If you don’t know by now GoGoBot has around 2.5 million users and it keeps going up. The reason for this is because GoGoBot has a great back end. There are reviews, photo’s and recommendations on just about any city in the world and the more people use it, the more information there is going to be. Well, people use it. People trust it, and that’s a big deal. There was no other Travel app other than maybe TripAdvisor where I could plug in a city and get recommendations on just about anything like GoGoBot, no one was even close, and if you’re making a travel App that’s kind of important. What frustrated me the most was the way they reorganized their app.
If you look at any successful social network app like Facebook, Instagram or Twitter the Navigation UI is static on the bottom. You have your News Feed, maybe a Post button, your own page etc, you get the picture. Well, they got rid of that and replaced it with a side menu that pops out, but most of the time you’re in the app, you can’t get to it. GoGoBot also in their previous app had something called your ‘Passport’ which was a beautiful collection of the places you’ve been to and the places you want to go. That’s gone. The news feed is now called ‘Trending’ and it’s basically the same 4 pictures for hours on end and then a couple more pop up. When I’m not researching a trip and want to just indulge in other people travels, the new version of GoGoBot does not keep me coming back, and it’s sad because it used to.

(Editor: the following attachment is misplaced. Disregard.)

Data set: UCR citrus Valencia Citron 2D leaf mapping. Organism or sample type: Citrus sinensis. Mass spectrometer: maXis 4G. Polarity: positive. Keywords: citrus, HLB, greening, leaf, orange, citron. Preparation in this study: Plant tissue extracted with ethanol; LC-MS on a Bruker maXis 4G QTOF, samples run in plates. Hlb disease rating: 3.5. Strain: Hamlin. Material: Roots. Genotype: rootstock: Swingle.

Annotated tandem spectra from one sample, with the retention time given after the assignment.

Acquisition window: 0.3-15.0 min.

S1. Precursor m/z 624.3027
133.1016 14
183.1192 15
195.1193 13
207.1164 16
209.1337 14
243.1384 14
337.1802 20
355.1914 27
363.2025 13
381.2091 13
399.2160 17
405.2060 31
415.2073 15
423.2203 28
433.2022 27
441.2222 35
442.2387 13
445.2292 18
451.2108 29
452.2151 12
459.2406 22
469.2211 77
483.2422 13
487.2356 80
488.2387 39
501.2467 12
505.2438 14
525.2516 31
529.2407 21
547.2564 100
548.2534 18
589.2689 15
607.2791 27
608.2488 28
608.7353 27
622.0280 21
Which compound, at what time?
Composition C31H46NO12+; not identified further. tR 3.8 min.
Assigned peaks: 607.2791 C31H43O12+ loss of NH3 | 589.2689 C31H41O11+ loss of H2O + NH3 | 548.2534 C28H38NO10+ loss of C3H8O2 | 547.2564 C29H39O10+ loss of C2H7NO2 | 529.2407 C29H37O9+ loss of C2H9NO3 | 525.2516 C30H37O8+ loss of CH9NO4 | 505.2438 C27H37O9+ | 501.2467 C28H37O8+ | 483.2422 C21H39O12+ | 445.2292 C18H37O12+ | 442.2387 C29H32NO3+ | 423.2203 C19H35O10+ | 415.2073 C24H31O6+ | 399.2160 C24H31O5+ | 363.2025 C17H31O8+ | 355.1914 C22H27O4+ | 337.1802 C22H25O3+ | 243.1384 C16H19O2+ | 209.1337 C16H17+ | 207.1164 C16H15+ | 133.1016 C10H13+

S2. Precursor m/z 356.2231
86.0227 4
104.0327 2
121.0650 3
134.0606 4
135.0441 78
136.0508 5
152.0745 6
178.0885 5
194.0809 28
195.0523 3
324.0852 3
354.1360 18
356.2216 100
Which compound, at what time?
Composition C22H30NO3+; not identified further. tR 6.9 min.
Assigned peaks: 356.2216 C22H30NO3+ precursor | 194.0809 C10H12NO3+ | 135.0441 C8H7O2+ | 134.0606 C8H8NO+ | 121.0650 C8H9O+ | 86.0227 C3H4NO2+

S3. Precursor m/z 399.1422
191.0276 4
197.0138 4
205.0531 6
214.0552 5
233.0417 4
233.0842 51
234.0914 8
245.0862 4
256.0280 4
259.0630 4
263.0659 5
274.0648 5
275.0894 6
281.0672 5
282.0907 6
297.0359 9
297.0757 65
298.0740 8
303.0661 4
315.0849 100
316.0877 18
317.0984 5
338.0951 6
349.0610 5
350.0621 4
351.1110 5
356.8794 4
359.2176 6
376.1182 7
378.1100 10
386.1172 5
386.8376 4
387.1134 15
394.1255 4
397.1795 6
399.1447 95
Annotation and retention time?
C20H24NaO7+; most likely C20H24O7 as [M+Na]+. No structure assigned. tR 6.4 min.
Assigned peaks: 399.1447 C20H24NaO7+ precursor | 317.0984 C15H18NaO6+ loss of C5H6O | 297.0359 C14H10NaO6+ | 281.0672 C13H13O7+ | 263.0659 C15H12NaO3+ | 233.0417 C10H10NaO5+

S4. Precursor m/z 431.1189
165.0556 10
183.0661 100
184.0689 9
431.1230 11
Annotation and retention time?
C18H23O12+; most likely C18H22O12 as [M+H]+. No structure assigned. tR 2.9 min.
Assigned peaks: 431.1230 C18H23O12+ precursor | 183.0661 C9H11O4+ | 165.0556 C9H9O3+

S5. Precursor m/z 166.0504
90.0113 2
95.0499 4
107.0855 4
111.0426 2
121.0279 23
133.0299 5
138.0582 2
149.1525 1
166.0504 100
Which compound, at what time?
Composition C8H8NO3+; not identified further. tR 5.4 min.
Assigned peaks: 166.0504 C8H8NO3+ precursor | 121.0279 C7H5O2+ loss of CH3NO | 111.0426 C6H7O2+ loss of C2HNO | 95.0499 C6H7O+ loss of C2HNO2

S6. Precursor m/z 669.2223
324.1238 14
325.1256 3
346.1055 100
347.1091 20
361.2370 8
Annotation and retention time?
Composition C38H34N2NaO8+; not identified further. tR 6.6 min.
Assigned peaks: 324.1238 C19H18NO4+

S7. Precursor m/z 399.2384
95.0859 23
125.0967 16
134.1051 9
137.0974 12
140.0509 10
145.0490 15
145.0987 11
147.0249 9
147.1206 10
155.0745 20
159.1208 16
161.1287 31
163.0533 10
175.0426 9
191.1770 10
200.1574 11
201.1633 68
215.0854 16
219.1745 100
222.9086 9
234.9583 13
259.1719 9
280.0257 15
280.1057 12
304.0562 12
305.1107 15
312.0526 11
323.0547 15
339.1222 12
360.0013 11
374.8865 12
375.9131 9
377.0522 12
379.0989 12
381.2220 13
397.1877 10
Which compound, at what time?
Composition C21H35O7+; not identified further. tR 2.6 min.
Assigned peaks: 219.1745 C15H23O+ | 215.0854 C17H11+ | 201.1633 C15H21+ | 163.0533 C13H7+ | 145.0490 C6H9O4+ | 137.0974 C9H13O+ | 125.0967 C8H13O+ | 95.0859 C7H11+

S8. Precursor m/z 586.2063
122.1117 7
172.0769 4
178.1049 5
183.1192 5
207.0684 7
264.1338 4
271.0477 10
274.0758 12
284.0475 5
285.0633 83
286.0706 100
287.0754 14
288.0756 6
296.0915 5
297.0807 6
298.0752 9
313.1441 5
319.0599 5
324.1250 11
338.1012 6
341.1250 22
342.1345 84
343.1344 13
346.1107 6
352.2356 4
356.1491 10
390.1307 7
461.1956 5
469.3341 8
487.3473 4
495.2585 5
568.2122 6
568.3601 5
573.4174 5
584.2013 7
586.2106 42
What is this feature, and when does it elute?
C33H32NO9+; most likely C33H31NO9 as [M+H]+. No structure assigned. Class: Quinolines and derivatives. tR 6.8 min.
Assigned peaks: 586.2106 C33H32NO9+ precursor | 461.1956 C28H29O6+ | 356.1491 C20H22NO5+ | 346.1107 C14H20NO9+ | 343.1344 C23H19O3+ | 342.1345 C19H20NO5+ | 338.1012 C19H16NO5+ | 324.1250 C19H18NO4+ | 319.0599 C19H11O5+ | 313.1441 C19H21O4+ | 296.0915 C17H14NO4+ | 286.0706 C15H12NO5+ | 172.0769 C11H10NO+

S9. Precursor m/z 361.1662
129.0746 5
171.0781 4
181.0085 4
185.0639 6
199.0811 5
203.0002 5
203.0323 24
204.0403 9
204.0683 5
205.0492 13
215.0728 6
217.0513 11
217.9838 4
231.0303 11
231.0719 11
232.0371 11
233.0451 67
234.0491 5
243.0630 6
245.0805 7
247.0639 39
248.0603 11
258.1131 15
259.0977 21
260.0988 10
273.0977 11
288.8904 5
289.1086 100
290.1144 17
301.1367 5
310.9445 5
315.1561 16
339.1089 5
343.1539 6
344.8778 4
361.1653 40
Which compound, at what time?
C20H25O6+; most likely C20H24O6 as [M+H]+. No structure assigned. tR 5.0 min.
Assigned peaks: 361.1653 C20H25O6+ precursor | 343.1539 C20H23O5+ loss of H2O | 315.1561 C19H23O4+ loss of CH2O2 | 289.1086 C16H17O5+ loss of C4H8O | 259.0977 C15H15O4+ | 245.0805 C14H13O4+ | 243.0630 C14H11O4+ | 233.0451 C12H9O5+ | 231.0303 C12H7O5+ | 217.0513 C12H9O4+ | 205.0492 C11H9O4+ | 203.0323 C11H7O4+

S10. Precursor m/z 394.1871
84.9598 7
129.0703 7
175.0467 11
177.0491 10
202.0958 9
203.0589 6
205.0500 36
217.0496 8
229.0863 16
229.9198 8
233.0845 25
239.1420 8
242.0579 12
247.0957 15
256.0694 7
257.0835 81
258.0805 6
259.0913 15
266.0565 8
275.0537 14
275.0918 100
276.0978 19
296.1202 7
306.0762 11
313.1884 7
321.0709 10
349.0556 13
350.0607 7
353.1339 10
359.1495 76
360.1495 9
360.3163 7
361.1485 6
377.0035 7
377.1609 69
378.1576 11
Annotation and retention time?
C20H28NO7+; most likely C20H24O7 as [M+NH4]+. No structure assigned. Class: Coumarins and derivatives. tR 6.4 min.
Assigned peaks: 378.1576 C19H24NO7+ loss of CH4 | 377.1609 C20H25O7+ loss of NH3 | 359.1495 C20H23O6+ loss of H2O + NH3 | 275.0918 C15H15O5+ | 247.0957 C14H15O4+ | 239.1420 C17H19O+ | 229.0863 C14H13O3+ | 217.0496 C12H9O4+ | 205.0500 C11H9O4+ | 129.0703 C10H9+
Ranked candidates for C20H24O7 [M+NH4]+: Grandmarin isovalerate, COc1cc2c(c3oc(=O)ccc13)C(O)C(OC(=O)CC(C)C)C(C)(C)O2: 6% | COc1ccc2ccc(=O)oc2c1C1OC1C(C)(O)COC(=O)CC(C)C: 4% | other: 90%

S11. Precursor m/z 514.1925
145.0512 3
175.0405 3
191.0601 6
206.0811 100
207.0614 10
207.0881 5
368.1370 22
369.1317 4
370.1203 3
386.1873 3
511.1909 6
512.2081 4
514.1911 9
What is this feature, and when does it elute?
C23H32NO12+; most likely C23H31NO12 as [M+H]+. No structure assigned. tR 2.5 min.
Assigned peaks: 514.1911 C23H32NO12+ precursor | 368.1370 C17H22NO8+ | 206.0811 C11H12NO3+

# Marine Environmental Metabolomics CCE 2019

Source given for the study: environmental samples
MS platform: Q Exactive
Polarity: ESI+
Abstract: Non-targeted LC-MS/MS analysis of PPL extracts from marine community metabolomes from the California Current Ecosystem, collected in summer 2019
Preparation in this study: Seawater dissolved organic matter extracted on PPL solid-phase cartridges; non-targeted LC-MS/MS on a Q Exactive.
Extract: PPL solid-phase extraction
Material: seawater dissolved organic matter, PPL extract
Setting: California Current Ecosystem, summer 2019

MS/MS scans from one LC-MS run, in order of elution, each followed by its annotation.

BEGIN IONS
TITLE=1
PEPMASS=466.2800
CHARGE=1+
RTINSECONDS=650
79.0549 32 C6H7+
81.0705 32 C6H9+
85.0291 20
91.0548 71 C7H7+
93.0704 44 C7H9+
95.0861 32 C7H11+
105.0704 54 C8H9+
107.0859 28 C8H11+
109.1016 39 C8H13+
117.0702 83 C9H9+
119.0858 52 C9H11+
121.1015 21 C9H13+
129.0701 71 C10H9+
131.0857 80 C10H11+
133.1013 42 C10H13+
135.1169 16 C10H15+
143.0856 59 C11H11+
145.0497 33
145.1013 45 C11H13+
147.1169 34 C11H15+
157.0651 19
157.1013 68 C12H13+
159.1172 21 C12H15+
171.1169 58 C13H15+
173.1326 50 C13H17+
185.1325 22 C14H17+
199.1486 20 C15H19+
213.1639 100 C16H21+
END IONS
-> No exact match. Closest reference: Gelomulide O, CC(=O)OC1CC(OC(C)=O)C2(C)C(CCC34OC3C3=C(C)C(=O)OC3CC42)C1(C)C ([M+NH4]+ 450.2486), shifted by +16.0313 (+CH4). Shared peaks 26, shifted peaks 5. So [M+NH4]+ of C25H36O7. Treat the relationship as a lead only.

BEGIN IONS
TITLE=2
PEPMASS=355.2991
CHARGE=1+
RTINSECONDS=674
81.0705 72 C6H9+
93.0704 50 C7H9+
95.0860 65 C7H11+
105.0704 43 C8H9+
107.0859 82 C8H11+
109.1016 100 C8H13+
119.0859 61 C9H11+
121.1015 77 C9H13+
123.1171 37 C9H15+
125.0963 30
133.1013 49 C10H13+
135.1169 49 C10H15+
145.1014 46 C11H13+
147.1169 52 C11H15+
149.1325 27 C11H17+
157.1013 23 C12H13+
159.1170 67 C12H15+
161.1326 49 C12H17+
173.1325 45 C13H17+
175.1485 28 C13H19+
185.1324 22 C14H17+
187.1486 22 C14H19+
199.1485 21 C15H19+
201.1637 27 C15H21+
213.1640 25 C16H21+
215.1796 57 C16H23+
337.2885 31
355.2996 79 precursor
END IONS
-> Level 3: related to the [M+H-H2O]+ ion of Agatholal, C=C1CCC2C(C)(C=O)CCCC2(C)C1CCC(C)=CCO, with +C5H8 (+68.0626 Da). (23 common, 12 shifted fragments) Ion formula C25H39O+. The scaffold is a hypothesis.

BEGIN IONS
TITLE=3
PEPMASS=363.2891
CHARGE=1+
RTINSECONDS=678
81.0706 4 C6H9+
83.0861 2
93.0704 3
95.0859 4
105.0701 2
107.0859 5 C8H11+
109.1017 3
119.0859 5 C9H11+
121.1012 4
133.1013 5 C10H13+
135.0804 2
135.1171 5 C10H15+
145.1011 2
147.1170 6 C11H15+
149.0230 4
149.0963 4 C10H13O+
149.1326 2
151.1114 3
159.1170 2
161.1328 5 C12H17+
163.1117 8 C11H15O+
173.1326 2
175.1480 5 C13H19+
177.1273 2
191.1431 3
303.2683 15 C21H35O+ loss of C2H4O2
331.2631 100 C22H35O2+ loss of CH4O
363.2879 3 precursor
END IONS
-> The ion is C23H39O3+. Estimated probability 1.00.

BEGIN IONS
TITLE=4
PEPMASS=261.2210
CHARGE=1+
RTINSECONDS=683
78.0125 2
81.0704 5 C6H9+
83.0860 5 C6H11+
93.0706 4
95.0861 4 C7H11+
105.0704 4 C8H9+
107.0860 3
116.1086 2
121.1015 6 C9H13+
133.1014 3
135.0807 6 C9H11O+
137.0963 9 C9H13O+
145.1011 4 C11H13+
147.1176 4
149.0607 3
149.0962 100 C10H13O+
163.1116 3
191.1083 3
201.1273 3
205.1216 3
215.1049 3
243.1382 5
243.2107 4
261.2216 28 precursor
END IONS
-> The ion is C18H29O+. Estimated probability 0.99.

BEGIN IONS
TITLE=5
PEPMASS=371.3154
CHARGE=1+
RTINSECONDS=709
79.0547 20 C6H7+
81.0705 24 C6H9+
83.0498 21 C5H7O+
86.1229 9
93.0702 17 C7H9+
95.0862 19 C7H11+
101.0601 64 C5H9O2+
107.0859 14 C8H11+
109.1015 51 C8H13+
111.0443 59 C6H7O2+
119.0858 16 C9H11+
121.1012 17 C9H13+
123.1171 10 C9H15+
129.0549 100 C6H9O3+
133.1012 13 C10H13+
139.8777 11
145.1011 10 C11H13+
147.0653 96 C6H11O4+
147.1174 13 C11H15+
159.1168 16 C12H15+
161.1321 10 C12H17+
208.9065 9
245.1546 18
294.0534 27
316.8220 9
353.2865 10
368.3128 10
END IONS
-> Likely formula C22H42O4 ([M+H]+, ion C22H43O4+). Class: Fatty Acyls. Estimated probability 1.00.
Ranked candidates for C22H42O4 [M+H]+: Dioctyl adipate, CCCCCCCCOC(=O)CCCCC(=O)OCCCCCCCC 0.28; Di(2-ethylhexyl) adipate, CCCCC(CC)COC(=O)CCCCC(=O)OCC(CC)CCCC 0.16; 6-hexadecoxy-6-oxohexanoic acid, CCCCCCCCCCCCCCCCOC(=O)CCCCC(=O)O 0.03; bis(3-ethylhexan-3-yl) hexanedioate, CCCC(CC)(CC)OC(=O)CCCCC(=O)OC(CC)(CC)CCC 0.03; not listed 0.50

Travelog download iPhone app